|Genetic Characterization of Rice Traits and Mapping Populations - Recent Accomplishments|
Permanent mapping populations provide an efficient means for identifying genes and studying their associations with various plant traits. A permanent rice gene-mapping population developed by this project was the first population to be well adapted to research in the U.S. This population provides more precise and accurate characterization of genes because it exhibits marker segregation ratios that are less genetically skewed (closer to Mendelian expectations) and consists of a larger set of progeny lines than other populations. The population was developed over a decade, and derives from a cross between ‘Lemont’, a U.S. rice variety with good yield potential and grain quality, and ‘Teqing’, a very high yielding variety from China. This population is now being used by more than 15 research groups worldwide.
The mapping of genes for different traits in the same population allows us to better understand possible interactions between the various genes and traits. Genes have been mapped by this project in the Lemont/Tequing gene-mapping population for the following traits:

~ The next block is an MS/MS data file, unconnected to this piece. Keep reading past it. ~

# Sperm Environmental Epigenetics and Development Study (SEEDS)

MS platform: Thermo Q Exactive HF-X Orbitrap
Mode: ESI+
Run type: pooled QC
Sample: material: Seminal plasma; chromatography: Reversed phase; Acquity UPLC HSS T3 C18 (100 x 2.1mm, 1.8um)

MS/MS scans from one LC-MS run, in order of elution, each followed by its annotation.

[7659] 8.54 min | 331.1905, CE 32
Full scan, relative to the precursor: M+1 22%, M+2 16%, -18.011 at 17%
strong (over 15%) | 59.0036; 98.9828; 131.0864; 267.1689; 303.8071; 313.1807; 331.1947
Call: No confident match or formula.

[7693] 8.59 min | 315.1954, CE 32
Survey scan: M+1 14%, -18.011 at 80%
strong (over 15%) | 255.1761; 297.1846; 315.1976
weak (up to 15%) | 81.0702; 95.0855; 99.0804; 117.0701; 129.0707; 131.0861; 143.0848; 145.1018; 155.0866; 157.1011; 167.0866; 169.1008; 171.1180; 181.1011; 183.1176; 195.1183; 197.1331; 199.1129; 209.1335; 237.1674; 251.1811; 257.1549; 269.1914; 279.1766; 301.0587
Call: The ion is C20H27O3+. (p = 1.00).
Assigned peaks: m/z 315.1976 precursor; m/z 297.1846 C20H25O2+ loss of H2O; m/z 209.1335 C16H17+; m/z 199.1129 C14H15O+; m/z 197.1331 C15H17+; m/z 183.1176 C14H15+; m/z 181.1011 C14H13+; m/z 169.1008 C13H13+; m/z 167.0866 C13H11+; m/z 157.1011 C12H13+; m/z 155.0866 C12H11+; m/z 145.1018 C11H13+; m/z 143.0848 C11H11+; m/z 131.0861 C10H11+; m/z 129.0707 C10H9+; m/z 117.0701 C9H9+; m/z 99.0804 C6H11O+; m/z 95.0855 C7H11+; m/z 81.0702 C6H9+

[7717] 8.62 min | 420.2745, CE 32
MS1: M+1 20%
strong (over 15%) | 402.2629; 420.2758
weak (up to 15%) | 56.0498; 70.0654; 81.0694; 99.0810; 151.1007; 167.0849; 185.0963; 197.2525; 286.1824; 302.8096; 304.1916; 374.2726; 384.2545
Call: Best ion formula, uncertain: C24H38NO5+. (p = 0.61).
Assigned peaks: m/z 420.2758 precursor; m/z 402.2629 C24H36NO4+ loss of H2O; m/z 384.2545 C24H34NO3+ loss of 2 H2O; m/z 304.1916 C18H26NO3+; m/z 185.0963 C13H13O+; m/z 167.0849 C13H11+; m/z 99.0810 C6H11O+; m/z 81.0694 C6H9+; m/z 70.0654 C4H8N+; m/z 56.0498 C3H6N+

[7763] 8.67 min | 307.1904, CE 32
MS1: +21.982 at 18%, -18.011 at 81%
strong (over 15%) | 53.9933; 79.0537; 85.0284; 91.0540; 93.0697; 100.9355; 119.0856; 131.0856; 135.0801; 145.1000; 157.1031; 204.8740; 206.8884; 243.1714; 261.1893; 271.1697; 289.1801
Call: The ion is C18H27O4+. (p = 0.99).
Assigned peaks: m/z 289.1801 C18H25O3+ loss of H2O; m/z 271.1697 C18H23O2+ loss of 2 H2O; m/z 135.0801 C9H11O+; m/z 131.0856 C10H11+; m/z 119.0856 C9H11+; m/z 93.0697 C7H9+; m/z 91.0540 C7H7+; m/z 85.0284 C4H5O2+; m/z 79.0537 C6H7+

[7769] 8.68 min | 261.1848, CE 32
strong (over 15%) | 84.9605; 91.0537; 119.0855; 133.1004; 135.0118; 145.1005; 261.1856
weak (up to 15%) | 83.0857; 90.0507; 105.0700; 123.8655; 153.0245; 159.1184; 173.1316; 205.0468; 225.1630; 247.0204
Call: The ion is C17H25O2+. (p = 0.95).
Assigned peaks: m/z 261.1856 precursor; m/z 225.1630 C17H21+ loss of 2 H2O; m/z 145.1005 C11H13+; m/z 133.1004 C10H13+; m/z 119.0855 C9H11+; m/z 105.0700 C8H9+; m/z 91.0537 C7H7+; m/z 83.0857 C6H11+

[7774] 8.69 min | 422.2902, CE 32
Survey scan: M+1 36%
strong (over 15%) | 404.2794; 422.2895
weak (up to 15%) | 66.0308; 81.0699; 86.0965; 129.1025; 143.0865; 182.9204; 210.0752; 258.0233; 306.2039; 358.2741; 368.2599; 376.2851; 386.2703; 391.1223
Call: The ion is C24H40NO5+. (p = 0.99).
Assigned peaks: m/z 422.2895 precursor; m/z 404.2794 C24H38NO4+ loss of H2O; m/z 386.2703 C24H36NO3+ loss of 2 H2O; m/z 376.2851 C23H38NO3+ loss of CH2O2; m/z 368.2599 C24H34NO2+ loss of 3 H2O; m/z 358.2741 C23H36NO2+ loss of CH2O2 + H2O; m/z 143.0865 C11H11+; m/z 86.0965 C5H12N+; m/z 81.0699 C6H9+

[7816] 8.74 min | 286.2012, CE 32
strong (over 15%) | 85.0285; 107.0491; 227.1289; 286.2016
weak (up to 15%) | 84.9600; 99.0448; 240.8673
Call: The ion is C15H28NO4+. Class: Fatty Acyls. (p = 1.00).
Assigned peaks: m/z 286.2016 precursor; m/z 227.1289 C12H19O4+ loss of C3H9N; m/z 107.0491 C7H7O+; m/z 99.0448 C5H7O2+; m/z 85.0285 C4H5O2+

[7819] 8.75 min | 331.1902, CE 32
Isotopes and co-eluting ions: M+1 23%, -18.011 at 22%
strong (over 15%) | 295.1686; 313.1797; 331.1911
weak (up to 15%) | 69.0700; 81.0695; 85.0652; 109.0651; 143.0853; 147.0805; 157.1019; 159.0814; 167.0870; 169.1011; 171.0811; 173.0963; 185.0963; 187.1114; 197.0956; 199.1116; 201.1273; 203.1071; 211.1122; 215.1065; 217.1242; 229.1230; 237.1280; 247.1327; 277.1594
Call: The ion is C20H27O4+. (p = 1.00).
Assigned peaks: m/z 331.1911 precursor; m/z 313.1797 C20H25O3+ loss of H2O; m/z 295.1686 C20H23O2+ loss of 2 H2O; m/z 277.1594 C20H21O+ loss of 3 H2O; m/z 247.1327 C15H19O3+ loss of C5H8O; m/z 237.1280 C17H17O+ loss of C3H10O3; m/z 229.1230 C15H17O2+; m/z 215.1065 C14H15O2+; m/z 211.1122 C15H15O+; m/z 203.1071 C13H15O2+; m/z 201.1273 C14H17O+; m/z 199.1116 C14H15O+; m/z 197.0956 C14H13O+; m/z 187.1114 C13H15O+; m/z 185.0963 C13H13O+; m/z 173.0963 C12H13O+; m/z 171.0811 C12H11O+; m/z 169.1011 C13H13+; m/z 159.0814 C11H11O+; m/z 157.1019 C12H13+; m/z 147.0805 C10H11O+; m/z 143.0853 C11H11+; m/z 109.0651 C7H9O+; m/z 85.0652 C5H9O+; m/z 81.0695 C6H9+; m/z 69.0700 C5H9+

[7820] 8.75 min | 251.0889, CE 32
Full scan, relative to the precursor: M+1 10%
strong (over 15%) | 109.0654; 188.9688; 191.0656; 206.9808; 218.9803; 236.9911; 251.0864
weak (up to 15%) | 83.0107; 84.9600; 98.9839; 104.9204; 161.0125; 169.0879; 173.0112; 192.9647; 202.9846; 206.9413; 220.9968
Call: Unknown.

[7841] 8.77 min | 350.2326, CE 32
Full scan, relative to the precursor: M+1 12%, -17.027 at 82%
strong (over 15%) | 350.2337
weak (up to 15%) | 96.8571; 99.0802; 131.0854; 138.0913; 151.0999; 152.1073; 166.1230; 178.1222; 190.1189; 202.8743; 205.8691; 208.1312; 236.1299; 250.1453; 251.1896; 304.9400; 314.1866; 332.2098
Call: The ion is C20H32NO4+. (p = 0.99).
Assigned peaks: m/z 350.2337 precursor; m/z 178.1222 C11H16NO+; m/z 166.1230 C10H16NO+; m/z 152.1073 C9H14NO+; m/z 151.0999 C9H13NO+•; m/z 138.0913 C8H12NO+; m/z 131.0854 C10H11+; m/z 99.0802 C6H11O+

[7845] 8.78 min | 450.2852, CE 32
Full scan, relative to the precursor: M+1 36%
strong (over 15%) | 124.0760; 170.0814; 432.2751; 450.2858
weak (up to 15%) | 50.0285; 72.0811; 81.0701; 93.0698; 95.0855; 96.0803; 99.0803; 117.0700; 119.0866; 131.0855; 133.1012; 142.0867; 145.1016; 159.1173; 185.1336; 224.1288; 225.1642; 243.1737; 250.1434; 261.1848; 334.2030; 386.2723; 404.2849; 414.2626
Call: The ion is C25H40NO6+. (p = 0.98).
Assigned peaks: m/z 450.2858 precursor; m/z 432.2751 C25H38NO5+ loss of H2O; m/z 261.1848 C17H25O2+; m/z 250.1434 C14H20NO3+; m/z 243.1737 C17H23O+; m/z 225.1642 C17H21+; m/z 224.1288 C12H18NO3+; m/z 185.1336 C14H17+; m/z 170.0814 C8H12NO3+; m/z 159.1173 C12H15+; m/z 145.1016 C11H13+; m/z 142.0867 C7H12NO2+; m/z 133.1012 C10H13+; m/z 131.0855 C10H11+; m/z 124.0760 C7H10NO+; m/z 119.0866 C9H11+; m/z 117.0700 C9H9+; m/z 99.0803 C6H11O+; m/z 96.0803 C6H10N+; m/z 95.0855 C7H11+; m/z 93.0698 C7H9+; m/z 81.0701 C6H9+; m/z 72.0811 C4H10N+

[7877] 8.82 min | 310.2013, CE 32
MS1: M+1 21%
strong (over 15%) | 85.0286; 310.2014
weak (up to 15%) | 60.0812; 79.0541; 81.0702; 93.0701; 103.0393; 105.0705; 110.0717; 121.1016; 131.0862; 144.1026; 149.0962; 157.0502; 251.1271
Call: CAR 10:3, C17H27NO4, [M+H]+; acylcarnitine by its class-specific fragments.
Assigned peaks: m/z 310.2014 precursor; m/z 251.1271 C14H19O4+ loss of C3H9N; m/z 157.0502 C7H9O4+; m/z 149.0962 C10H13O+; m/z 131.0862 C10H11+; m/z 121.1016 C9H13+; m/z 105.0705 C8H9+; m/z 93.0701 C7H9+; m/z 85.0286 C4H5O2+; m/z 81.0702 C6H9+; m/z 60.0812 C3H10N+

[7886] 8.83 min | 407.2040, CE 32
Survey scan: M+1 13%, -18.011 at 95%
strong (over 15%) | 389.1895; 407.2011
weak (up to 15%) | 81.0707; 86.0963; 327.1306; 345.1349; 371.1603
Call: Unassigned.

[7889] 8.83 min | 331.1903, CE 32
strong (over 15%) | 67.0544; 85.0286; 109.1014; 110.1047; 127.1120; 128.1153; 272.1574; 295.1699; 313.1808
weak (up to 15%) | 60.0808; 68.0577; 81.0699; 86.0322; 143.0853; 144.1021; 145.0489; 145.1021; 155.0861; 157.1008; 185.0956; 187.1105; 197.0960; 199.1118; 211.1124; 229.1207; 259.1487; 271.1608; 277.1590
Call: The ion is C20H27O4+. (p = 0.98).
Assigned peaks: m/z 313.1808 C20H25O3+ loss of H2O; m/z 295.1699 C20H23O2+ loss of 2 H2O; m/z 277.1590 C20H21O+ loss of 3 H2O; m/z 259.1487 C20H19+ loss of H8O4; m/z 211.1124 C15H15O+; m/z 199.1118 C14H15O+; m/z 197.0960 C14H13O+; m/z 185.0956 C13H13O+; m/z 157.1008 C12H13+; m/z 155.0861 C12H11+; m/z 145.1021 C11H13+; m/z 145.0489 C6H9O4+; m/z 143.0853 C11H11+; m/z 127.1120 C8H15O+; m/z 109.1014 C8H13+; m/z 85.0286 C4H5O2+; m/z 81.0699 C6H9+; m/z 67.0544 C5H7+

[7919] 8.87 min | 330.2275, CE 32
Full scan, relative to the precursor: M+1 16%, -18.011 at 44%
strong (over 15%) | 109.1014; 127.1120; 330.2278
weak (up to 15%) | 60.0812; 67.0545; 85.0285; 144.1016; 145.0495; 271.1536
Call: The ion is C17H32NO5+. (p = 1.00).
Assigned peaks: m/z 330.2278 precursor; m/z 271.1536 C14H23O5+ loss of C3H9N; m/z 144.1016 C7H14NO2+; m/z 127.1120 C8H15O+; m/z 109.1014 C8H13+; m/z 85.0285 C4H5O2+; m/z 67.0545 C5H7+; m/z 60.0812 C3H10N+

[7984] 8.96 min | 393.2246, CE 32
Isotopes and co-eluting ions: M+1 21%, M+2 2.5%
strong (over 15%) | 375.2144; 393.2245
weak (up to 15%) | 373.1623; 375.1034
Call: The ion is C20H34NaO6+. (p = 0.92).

Seedling vigor & component traits:
Field yield & component traits:
Number of florets/panicle
using the Lemont x Teqing gene-mapping population created by Dr. Pinson's team
Analysis of the individual physiological and genetic components that interact to determine a complex trait can enhance the identification and molecular mapping of important genes. Examples of this can be seen in the Figures above by comparing locations of grain weight genes (complex trait) with genes for grain length, width, and thickness (component traits). Component trait analysis revealed the existence of additional genes, genes that were "hidden" in the analysis of the complex trait, such at those for grain length, width, or thickness on chromosomes 2, 7, 9, and 11. Analysis of component trait data also provided more accurate and precise estimates of gene locations. On chromosomes 2, 5 and 10, component trait analysis revealed the location of two linked genes where complex trait analysis had suggested the existence of single genes inaccurately located between the more precisely mapped component trait genes.